Che bella: Milan celebrates 30 years of the finest in Italian fashion

Milan’s Palazzo Reale plays host to an exciting new exhibition, Italiana: Italy Through the Lens of Fashion 1971-2001

Gianfranco Ferré outfit, 1982
Gianfranco Ferré outfit, 1982 | Image: Giovanni Gastel

The importance of Italian fashion, and its cultural impact both at home and on the international stage, is celebrated in Italiana: Italy Through the Lens of Fashion 1971-2001 at Milan’s Palazzo Reale (until Sunday May 6). The exhibition features 71 legendary designers and brands, such as Armani, Versace, Ferretti, Prada, Gucci, Blumarine, Missoni, Valentino, Hogan, Miu Miu and Etro, alongside oft-overlooked influences including Walter Albini, the innovative designer who revolutionised Italy’s fashion scene and pioneered the event that became Milan Fashion Week.

Moschino look from the autumn/winter 1993 collection
Moschino look from the autumn/winter 1993 collection | Image: Piero Biasion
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Telling the story over three seminal decades, the exhibition charts the rise of large-scale luxury fashion production and the now legendary brands that pioneered such changes. It sets these sartorial seismic shifts within the context of the social and economic changes that transformed Italy during the period, and also draws out cultural parallels through displays of art, photography and industrial design objects. Curated by Stefano Tonchi, W editor-in-chief, and professor Maria Luisa Frisa, Italiana is set out over nine rooms, with each space exploring an important theme, such as Italian identity, the democratisation of fashion and 1980s logomania.

Gianfranco Ferré outfit, 1982
Gianfranco Ferré outfit, 1982 | Image: Giovanni Gastel
Moschino look from the spring/summer 1994 collection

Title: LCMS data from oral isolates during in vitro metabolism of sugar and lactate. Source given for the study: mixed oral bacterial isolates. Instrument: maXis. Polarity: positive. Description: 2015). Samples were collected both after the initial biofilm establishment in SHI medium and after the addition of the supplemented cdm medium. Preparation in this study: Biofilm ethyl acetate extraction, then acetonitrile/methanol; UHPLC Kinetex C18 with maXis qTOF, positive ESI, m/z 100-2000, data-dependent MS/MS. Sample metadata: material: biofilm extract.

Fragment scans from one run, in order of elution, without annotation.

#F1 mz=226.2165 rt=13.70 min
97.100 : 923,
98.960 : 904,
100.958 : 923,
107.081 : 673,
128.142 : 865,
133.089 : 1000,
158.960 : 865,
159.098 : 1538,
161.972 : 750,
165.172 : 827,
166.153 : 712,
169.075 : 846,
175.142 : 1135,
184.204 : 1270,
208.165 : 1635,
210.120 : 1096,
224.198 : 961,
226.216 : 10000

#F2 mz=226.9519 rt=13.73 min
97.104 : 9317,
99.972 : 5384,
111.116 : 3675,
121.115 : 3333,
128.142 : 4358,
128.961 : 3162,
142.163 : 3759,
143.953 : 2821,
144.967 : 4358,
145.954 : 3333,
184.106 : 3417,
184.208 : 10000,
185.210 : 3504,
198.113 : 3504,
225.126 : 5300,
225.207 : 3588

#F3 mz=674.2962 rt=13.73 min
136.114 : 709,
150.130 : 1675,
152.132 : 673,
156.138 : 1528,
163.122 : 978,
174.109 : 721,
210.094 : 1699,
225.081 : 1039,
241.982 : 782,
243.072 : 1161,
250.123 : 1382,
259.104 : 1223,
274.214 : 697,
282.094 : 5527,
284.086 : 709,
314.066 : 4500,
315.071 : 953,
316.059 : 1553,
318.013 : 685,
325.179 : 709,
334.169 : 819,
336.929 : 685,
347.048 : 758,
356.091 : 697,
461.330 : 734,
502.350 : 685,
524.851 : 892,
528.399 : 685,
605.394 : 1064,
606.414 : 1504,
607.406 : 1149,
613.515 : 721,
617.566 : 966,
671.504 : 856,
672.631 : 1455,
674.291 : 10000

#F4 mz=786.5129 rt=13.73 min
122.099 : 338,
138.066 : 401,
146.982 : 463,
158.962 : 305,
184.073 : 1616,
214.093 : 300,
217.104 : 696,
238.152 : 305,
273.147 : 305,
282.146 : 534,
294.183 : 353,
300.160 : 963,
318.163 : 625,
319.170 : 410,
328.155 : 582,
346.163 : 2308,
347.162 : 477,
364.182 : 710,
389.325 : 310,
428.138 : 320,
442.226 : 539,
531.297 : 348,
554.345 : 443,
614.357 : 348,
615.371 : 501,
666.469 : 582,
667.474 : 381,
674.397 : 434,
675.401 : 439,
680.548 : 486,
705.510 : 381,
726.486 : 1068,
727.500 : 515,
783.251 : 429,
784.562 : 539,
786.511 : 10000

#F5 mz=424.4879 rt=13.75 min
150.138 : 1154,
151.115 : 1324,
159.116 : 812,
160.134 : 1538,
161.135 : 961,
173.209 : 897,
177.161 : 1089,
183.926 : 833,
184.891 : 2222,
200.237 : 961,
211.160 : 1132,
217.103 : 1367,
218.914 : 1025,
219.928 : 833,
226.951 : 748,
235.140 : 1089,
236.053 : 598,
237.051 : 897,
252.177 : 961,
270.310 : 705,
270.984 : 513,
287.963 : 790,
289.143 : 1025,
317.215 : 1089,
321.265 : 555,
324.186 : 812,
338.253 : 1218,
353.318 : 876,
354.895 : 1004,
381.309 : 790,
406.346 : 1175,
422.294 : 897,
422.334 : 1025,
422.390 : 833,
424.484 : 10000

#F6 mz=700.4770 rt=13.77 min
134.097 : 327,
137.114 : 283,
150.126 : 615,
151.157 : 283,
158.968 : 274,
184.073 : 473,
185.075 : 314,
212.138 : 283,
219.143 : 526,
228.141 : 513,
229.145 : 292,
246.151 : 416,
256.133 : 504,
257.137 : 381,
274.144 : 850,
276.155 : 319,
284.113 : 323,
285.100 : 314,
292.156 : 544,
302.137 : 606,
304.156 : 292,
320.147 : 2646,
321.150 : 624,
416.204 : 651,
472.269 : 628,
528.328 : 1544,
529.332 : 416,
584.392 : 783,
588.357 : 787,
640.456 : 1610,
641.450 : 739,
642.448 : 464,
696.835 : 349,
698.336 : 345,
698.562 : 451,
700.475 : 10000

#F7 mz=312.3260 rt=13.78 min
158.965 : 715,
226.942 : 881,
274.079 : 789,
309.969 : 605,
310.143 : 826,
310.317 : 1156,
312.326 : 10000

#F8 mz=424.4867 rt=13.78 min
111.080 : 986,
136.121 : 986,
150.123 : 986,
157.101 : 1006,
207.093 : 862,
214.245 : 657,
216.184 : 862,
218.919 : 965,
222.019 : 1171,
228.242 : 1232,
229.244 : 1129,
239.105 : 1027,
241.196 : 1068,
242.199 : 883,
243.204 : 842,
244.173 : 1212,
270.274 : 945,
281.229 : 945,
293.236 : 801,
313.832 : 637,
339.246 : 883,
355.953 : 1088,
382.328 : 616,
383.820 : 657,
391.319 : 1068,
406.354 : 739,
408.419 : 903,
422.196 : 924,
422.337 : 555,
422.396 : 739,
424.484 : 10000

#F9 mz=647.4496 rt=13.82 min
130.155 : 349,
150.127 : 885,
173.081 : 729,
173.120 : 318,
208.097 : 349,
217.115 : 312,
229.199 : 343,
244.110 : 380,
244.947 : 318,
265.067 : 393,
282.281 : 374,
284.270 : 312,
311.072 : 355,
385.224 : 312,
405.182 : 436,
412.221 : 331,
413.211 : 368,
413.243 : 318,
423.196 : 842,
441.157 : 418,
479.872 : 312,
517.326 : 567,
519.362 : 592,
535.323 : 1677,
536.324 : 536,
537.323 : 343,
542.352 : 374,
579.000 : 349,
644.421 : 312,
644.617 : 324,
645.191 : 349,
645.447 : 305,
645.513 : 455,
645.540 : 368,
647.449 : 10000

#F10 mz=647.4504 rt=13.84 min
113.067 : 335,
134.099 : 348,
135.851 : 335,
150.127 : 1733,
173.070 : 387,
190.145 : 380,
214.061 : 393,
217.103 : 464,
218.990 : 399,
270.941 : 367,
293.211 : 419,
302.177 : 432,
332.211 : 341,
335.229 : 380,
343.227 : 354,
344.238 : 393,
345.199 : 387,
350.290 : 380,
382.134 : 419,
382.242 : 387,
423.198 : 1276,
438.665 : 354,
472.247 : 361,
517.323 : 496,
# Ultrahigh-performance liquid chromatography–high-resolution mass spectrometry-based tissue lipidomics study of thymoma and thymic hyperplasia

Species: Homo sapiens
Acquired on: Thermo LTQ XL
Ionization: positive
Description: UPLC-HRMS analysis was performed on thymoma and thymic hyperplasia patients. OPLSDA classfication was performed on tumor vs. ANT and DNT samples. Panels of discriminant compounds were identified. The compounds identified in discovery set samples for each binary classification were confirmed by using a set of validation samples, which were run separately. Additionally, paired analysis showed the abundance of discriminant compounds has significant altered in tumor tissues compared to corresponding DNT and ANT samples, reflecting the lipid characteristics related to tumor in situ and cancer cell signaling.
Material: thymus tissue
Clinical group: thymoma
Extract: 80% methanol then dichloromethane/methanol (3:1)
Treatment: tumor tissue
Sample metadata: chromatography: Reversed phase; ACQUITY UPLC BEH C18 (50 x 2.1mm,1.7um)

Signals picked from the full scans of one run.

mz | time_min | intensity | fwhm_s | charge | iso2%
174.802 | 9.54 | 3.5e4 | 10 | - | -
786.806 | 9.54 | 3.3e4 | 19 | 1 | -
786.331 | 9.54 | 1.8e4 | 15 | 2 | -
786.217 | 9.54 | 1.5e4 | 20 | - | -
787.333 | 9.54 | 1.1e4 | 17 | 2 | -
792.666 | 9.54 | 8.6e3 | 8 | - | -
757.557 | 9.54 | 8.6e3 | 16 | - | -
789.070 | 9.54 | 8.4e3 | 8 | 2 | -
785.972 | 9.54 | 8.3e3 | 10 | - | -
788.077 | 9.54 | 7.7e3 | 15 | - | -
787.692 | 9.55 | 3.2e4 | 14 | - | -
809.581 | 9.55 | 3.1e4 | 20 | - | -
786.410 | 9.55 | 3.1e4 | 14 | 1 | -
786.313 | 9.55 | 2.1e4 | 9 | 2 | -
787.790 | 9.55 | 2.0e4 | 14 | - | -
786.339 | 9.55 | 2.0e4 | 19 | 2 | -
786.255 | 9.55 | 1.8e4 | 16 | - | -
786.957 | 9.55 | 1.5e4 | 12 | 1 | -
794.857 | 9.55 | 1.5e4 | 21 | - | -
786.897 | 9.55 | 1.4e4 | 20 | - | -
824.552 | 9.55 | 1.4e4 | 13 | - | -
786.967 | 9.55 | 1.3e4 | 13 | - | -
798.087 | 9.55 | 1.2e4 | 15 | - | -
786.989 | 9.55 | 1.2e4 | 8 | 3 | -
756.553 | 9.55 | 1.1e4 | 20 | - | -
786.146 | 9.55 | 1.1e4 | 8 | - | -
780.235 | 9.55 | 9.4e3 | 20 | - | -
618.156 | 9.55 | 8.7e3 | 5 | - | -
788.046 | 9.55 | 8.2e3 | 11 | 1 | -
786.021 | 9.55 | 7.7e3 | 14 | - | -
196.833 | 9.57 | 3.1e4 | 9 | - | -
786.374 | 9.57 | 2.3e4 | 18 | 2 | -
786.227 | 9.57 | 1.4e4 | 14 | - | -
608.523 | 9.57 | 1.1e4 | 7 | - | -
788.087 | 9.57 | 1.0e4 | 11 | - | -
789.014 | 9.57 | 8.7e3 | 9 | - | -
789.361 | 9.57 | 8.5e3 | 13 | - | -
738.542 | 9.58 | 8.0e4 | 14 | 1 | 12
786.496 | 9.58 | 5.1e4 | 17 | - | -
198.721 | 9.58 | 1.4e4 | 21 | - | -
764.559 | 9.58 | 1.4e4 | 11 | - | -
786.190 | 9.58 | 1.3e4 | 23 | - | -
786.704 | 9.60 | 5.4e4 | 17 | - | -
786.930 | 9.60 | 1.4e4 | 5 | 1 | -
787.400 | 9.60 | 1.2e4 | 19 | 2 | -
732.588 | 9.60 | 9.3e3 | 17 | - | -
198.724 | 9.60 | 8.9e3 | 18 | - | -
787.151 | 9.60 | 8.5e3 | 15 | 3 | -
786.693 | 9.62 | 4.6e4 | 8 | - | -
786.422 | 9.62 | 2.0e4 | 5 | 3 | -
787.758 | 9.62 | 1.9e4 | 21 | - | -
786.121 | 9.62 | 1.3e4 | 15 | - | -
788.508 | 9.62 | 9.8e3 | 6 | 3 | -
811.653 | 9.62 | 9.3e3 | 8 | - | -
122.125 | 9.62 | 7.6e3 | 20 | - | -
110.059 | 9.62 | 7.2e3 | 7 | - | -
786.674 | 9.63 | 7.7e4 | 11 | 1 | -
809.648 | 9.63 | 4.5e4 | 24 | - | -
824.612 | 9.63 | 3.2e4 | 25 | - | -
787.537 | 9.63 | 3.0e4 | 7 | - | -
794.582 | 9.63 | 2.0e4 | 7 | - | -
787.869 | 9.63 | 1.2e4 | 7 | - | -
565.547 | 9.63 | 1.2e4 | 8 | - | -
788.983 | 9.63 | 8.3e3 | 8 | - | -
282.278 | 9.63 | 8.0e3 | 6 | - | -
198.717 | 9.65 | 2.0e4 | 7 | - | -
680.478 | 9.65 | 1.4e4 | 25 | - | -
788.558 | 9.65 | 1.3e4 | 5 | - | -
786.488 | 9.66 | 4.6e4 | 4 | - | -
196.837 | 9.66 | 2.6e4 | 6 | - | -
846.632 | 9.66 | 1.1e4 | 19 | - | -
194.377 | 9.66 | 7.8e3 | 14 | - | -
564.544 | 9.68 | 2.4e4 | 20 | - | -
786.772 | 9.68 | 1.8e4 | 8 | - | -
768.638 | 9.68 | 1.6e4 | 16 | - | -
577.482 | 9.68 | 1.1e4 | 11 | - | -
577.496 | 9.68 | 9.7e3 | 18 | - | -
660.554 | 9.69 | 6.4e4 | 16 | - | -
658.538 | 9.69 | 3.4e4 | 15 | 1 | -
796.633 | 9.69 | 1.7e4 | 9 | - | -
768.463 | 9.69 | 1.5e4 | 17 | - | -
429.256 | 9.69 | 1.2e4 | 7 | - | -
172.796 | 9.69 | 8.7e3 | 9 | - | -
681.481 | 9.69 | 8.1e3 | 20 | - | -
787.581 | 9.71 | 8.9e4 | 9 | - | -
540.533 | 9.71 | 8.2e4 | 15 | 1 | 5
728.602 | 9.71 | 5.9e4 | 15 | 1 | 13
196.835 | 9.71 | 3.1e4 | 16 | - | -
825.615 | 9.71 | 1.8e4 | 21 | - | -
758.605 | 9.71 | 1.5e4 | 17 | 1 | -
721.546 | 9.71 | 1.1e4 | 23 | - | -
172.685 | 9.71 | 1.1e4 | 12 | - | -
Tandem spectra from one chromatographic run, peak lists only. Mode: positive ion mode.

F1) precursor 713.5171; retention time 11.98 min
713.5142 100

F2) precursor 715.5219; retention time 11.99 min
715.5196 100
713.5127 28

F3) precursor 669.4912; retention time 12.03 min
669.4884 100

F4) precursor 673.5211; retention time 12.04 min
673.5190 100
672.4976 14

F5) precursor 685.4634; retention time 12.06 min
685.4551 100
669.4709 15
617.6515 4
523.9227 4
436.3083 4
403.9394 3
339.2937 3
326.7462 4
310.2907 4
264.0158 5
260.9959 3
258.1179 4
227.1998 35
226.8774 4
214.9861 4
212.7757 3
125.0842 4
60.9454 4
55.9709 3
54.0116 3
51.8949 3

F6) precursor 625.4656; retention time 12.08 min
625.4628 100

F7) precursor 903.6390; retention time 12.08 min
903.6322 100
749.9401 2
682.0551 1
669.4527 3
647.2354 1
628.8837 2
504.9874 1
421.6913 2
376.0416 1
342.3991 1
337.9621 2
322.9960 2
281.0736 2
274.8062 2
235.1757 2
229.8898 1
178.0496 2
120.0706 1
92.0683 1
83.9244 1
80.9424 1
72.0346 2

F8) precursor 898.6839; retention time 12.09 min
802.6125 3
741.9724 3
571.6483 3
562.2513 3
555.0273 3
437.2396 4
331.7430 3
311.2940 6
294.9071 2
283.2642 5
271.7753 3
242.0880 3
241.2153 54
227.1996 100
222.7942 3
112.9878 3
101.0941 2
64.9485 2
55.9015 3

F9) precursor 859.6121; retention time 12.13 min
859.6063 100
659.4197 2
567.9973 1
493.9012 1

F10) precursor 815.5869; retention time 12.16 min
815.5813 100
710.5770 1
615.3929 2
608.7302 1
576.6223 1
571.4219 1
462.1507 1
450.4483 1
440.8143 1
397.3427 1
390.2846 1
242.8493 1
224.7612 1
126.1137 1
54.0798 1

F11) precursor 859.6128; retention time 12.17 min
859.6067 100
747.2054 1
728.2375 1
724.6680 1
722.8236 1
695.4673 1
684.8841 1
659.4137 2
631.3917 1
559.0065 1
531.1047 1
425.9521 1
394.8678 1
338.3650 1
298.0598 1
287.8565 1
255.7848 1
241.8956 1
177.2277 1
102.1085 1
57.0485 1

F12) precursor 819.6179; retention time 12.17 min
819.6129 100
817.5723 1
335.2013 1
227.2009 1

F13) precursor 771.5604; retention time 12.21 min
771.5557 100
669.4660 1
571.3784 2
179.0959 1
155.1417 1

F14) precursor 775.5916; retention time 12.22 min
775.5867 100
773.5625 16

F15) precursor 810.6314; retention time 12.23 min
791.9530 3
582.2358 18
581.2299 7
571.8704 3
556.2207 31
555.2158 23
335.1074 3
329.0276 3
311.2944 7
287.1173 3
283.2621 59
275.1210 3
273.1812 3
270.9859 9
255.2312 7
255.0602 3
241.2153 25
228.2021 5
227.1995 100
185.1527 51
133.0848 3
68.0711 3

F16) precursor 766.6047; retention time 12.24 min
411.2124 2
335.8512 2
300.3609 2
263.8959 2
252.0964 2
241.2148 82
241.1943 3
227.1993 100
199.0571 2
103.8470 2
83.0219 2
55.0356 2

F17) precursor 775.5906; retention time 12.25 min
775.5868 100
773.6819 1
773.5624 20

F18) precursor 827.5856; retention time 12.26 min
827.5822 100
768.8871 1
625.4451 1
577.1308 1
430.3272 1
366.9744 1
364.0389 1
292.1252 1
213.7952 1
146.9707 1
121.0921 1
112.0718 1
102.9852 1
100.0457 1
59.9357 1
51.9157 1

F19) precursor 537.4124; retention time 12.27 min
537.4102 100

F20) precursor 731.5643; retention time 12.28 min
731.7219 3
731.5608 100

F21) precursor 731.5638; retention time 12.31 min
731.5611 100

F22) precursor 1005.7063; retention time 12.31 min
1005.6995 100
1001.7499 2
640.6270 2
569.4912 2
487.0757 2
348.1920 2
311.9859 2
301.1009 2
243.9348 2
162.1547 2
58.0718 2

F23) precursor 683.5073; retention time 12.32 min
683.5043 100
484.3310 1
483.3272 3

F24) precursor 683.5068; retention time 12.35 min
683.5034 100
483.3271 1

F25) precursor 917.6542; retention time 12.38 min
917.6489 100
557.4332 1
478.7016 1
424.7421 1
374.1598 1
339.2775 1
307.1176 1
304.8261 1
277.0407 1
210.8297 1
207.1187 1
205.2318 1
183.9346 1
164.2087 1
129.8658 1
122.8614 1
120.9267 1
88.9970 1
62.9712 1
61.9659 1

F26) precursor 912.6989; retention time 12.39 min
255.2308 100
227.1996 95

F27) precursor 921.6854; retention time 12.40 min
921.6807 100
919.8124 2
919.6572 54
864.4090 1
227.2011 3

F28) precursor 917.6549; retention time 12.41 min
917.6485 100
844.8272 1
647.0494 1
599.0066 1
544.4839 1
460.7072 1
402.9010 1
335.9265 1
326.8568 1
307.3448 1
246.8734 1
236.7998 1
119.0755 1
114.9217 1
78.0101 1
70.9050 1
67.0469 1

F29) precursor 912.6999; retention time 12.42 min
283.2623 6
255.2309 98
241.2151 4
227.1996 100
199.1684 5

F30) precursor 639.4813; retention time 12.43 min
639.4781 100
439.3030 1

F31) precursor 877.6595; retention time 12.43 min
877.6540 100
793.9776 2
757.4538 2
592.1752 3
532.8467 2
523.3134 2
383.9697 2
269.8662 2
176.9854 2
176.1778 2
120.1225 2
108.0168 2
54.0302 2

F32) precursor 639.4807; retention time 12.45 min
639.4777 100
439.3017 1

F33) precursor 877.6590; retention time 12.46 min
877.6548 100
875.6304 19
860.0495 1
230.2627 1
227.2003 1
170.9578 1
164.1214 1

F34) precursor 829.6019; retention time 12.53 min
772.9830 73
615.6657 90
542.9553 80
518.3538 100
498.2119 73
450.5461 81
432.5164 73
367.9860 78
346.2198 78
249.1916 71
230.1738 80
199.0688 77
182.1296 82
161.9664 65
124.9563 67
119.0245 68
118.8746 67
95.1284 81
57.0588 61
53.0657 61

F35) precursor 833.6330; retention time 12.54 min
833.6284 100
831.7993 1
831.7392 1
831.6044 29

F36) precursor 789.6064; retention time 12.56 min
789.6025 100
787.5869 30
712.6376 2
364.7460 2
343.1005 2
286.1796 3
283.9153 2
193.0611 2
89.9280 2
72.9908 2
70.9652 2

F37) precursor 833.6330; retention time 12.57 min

Moschino look from the spring/summer 1994 collection | Image: Piero Biasion

The geography of Italian fashion gradually began to change in the late 1960s, but Italiana kicks off in 1971 because, says Tonchi, “Walter Albini moved his show [from Florence] to Milan in 1971 to be close to his means of production. This truly signified the start of Italian ready-to-wear. And it was a success because the Italian postwar economic revival was aimed at small family-run traditional textile and leather firms. These were able to expand while keeping their craft skills, so quality was very high but also achieved on an industrial scale.” The exhibition finishes in 2001 because, as Tonchi concludes, “that was the start of globalisation [for the industry]. It was the year of 9/11, which changed attitudes, and the year Gucci was sold to [French luxury retail group] PPR, becoming a global company”.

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A 432-page book (Marsilio, €55) complements the show. Richly illustrated with magazine and art photographs from the period, it sheds further light on this influential era that changed fashion forever. The English version will be published in September.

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